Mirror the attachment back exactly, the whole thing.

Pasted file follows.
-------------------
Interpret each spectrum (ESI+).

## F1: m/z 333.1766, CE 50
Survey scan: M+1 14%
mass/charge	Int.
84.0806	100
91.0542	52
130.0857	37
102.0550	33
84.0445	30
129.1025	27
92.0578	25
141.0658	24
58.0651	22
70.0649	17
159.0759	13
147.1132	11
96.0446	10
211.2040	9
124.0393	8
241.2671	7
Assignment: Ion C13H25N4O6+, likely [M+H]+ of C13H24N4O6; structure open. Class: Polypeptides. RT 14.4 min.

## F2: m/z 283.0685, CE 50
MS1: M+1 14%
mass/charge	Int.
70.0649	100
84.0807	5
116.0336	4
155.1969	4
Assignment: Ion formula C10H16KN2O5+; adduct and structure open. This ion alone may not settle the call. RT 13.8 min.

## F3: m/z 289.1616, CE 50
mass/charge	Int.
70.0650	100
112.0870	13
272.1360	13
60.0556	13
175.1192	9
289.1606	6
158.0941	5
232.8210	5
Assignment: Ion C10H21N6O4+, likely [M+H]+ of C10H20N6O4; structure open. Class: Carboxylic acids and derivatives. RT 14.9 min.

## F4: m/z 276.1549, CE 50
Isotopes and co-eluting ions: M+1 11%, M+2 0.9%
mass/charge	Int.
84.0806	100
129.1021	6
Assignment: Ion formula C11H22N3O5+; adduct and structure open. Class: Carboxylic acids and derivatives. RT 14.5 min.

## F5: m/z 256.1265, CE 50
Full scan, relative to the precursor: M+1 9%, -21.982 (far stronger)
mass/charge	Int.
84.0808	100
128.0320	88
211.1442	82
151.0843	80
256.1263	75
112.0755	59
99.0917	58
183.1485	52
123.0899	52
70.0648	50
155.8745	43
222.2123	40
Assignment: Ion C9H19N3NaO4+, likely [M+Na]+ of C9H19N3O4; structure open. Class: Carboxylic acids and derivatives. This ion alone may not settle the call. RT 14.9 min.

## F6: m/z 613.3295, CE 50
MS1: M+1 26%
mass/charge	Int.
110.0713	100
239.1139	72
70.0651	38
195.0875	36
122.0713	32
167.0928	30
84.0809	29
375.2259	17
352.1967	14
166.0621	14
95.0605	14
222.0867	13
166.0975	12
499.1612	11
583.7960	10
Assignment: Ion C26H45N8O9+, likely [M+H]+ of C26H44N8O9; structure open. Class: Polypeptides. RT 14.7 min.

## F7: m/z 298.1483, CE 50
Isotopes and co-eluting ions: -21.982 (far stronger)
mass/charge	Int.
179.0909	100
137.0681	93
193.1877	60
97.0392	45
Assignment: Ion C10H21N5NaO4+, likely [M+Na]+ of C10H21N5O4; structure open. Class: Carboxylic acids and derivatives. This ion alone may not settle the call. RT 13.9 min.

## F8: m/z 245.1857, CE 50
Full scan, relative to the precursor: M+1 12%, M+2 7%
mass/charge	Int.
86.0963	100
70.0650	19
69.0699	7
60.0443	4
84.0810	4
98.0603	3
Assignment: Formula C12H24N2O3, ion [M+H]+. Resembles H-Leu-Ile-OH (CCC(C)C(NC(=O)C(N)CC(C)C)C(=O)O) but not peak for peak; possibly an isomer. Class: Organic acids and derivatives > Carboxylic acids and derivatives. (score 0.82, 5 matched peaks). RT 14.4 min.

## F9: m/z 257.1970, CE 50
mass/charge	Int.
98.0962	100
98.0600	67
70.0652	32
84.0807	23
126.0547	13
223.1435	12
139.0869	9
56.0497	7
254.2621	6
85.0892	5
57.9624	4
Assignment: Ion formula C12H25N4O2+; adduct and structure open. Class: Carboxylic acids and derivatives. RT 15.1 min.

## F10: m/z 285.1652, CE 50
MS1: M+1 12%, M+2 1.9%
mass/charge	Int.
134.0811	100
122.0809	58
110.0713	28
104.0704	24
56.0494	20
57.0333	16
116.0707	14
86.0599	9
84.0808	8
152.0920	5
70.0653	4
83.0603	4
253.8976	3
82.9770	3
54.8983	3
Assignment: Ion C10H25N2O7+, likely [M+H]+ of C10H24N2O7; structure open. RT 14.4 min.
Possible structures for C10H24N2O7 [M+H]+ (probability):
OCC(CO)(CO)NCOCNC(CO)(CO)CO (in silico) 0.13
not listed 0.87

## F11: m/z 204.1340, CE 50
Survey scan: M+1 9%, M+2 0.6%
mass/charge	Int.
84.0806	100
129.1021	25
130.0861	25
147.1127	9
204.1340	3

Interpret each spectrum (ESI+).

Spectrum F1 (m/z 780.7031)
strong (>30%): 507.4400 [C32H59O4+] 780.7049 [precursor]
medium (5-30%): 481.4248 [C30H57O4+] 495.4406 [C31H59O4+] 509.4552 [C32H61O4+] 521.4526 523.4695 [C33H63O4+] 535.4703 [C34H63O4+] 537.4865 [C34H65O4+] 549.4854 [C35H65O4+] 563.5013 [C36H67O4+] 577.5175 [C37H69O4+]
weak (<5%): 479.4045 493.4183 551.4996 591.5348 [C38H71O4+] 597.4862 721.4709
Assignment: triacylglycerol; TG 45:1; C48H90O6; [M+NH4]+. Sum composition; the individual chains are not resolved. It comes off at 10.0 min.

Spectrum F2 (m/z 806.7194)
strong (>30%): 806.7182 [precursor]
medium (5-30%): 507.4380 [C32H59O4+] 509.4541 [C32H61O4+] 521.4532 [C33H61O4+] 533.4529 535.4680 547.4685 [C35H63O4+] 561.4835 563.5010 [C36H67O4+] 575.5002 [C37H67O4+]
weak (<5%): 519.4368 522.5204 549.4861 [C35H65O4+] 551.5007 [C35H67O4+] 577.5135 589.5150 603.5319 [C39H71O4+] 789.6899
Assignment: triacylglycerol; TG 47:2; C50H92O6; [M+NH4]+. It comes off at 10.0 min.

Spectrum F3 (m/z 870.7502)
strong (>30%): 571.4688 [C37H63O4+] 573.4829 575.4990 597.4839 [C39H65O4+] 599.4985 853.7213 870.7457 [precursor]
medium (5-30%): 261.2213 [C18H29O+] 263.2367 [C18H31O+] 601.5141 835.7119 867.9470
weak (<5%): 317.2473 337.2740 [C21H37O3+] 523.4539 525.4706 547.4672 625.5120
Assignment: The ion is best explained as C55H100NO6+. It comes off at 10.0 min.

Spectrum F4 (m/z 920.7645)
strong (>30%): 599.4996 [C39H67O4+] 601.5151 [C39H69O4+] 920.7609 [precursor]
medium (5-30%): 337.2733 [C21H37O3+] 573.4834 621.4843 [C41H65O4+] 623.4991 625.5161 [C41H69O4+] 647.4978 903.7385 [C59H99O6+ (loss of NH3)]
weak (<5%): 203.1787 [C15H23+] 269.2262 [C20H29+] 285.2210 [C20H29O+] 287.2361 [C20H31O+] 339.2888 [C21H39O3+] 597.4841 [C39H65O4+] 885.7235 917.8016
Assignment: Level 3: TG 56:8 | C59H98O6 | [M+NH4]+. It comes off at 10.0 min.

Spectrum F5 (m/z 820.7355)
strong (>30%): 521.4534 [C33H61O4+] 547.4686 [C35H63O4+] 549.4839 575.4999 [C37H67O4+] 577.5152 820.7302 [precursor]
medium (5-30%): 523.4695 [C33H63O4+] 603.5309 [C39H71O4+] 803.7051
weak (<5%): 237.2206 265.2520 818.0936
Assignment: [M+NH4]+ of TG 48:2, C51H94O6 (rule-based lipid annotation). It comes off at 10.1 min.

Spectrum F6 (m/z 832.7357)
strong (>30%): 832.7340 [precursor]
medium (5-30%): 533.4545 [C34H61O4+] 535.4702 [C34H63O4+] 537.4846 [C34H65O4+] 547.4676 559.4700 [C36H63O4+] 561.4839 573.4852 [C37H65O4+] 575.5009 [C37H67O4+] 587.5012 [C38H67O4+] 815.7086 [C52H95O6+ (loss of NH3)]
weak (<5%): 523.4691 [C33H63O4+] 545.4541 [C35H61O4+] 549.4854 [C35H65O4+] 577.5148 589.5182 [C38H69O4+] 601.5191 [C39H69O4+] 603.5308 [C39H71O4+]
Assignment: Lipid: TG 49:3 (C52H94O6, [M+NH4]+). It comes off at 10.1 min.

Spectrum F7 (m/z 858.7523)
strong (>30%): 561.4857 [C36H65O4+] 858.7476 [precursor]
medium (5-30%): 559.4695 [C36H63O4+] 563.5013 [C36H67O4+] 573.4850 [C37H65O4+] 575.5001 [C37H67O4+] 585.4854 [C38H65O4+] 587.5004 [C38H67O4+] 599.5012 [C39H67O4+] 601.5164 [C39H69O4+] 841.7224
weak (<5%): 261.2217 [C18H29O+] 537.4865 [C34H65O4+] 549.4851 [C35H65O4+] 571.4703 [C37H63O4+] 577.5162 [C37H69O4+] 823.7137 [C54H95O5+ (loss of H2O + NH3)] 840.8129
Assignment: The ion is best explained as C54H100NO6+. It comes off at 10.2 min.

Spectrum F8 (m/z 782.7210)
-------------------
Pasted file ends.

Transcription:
Interpret each spectrum (ESI+).

## F1: m/z 333.1766, CE 50
Survey scan: M+1 14%
mass/charge	Int.
84.0806	100
91.0542	52
130.0857	37
102.0550	33
84.0445	30
129.1025	27
92.0578	25
141.0658	24
58.0651	22
70.0649	17
159.0759	13
147.1132	11
96.0446	10
211.2040	9
124.0393	8
241.2671	7
Assignment: Ion C13H25N4O6+, likely [M+H]+ of C13H24N4O6; structure open. Class: Polypeptides. RT 14.4 min.

## F2: m/z 283.0685, CE 50
MS1: M+1 14%
mass/charge	Int.
70.0649	100
84.0807	5
116.0336	4
155.1969	4
Assignment: Ion formula C10H16KN2O5+; adduct and structure open. This ion alone may not settle the call. RT 13.8 min.

## F3: m/z 289.1616, CE 50
mass/charge	Int.
70.0650	100
112.0870	13
272.1360	13
60.0556	13
175.1192	9
289.1606	6
158.0941	5
232.8210	5
Assignment: Ion C10H21N6O4+, likely [M+H]+ of C10H20N6O4; structure open. Class: Carboxylic acids and derivatives. RT 14.9 min.

## F4: m/z 276.1549, CE 50
Isotopes and co-eluting ions: M+1 11%, M+2 0.9%
mass/charge	Int.
84.0806	100
129.1021	6
Assignment: Ion formula C11H22N3O5+; adduct and structure open. Class: Carboxylic acids and derivatives. RT 14.5 min.

## F5: m/z 256.1265, CE 50
Full scan, relative to the precursor: M+1 9%, -21.982 (far stronger)
mass/charge	Int.
84.0808	100
128.0320	88
211.1442	82
151.0843	80
256.1263	75
112.0755	59
99.0917	58
183.1485	52
123.0899	52
70.0648	50
155.8745	43
222.2123	40
Assignment: Ion C9H19N3NaO4+, likely [M+Na]+ of C9H19N3O4; structure open. Class: Carboxylic acids and derivatives. This ion alone may not settle the call. RT 14.9 min.

## F6: m/z 613.3295, CE 50
MS1: M+1 26%
mass/charge	Int.
110.0713	100
239.1139	72
70.0651	38
195.0875	36
122.0713	32
167.0928	30
84.0809	29
375.2259	17
352.1967	14
166.0621	14
95.0605	14
222.0867	13
166.0975	12
499.1612	11
583.7960	10
Assignment: Ion C26H45N8O9+, likely [M+H]+ of C26H44N8O9; structure open. Class: Polypeptides. RT 14.7 min.

## F7: m/z 298.1483, CE 50
Isotopes and co-eluting ions: -21.982 (far stronger)
mass/charge	Int.
179.0909	100
137.0681	93
193.1877	60
97.0392	45
Assignment: Ion C10H21N5NaO4+, likely [M+Na]+ of C10H21N5O4; structure open. Class: Carboxylic acids and derivatives. This ion alone may not settle the call. RT 13.9 min.

## F8: m/z 245.1857, CE 50
Full scan, relative to the precursor: M+1 12%, M+2 7%
mass/charge	Int.
86.0963	100
70.0650	19
69.0699	7
60.0443	4
84.0810	4
98.0603	3
Assignment: Formula C12H24N2O3, ion [M+H]+. Resembles H-Leu-Ile-OH (CCC(C)C(NC(=O)C(N)CC(C)C)C(=O)O) but not peak for peak; possibly an isomer. Class: Organic acids and derivatives > Carboxylic acids and derivatives. (score 0.82, 5 matched peaks). RT 14.4 min.

## F9: m/z 257.1970, CE 50
mass/charge	Int.
98.0962	100
98.0600	67
70.0652	32
84.0807	23
126.0547	13
223.1435	12
139.0869	9
56.0497	7
254.2621	6
85.0892	5
57.9624	4
Assignment: Ion formula C12H25N4O2+; adduct and structure open. Class: Carboxylic acids and derivatives. RT 15.1 min.

## F10: m/z 285.1652, CE 50
MS1: M+1 12%, M+2 1.9%
mass/charge	Int.
134.0811	100
122.0809	58
110.0713	28
104.0704	24
56.0494	20
57.0333	16
116.0707	14
86.0599	9
84.0808	8
152.0920	5
70.0653	4
83.0603	4
253.8976	3
82.9770	3
54.8983	3
Assignment: Ion C10H25N2O7+, likely [M+H]+ of C10H24N2O7; structure open. RT 14.4 min.
Possible structures for C10H24N2O7 [M+H]+ (probability):
OCC(CO)(CO)NCOCNC(CO)(CO)CO (in silico) 0.13
not listed 0.87

## F11: m/z 204.1340, CE 50
Survey scan: M+1 9%, M+2 0.6%
mass/charge	Int.
84.0806	100
129.1021	25
130.0861	25
147.1127	9
204.1340	3

Interpret each spectrum (ESI+).

Spectrum F1 (m/z 780.7031)
strong (>30%): 507.4400 [C32H59O4+] 780.7049 [precursor]
medium (5-30%): 481.4248 [C30H57O4+] 495.4406 [C31H59O4+] 509.4552 [C32H61O4+] 521.4526 523.4695 [C33H63O4+] 535.4703 [C34H63O4+] 537.4865 [C34H65O4+] 549.4854 [C35H65O4+] 563.5013 [C36H67O4+] 577.5175 [C37H69O4+]
weak (<5%): 479.4045 493.4183 551.4996 591.5348 [C38H71O4+] 597.4862 721.4709
Assignment: triacylglycerol; TG 45:1; C48H90O6; [M+NH4]+. Sum composition; the individual chains are not resolved. It comes off at 10.0 min.

Spectrum F2 (m/z 806.7194)
strong (>30%): 806.7182 [precursor]
medium (5-30%): 507.4380 [C32H59O4+] 509.4541 [C32H61O4+] 521.4532 [C33H61O4+] 533.4529 535.4680 547.4685 [C35H63O4+] 561.4835 563.5010 [C36H67O4+] 575.5002 [C37H67O4+]
weak (<5%): 519.4368 522.5204 549.4861 [C35H65O4+] 551.5007 [C35H67O4+] 577.5135 589.5150 603.5319 [C39H71O4+] 789.6899
Assignment: triacylglycerol; TG 47:2; C50H92O6; [M+NH4]+. It comes off at 10.0 min.

Spectrum F3 (m/z 870.7502)
strong (>30%): 571.4688 [C37H63O4+] 573.4829 575.4990 597.4839 [C39H65O4+] 599.4985 853.7213 870.7457 [precursor]
medium (5-30%): 261.2213 [C18H29O+] 263.2367 [C18H31O+] 601.5141 835.7119 867.9470
weak (<5%): 317.2473 337.2740 [C21H37O3+] 523.4539 525.4706 547.4672 625.5120
Assignment: The ion is best explained as C55H100NO6+. It comes off at 10.0 min.

Spectrum F4 (m/z 920.7645)
strong (>30%): 599.4996 [C39H67O4+] 601.5151 [C39H69O4+] 920.7609 [precursor]
medium (5-30%): 337.2733 [C21H37O3+] 573.4834 621.4843 [C41H65O4+] 623.4991 625.5161 [C41H69O4+] 647.4978 903.7385 [C59H99O6+ (loss of NH3)]
weak (<5%): 203.1787 [C15H23+] 269.2262 [C20H29+] 285.2210 [C20H29O+] 287.2361 [C20H31O+] 339.2888 [C21H39O3+] 597.4841 [C39H65O4+] 885.7235 917.8016
Assignment: Level 3: TG 56:8 | C59H98O6 | [M+NH4]+. It comes off at 10.0 min.

Spectrum F5 (m/z 820.7355)
strong (>30%): 521.4534 [C33H61O4+] 547.4686 [C35H63O4+] 549.4839 575.4999 [C37H67O4+] 577.5152 820.7302 [precursor]
medium (5-30%): 523.4695 [C33H63O4+] 603.5309 [C39H71O4+] 803.7051
weak (<5%): 237.2206 265.2520 818.0936
Assignment: [M+NH4]+ of TG 48:2, C51H94O6 (rule-based lipid annotation). It comes off at 10.1 min.

Spectrum F6 (m/z 832.7357)
strong (>30%): 832.7340 [precursor]
medium (5-30%): 533.4545 [C34H61O4+] 535.4702 [C34H63O4+] 537.4846 [C34H65O4+] 547.4676 559.4700 [C36H63O4+] 561.4839 573.4852 [C37H65O4+] 575.5009 [C37H67O4+] 587.5012 [C38H67O4+] 815.7086 [C52H95O6+ (loss of NH3)]
weak (<5%): 523.4691 [C33H63O4+] 545.4541 [C35H61O4+] 549.4854 [C35H65O4+] 577.5148 589.5182 [C38H69O4+] 601.5191 [C39H69O4+] 603.5308 [C39H71O4+]
Assignment: Lipid: TG 49:3 (C52H94O6, [M+NH4]+). It comes off at 10.1 min.

Spectrum F7 (m/z 858.7523)
strong (>30%): 561.4857 [C36H65O4+] 858.7476 [precursor]
medium (5-30%): 559.4695 [C36H63O4+] 563.5013 [C36H67O4+] 573.4850 [C37H65O4+] 575.5001 [C37H67O4+] 585.4854 [C38H65O4+] 587.5004 [C38H67O4+] 599.5012 [C39H67O4+] 601.5164 [C39H69O4+] 841.7224
weak (<5%): 261.2217 [C18H29O+] 537.4865 [C34H65O4+] 549.4851 [C35H65O4+] 571.4703 [C37H63O4+] 577.5162 [C37H69O4+] 823.7137 [C54H95O5+ (loss of H2O + NH3)] 840.8129
Assignment: The ion is best explained as C54H100NO6+. It comes off at 10.2 min.

Spectrum F8 (m/z 782.7210)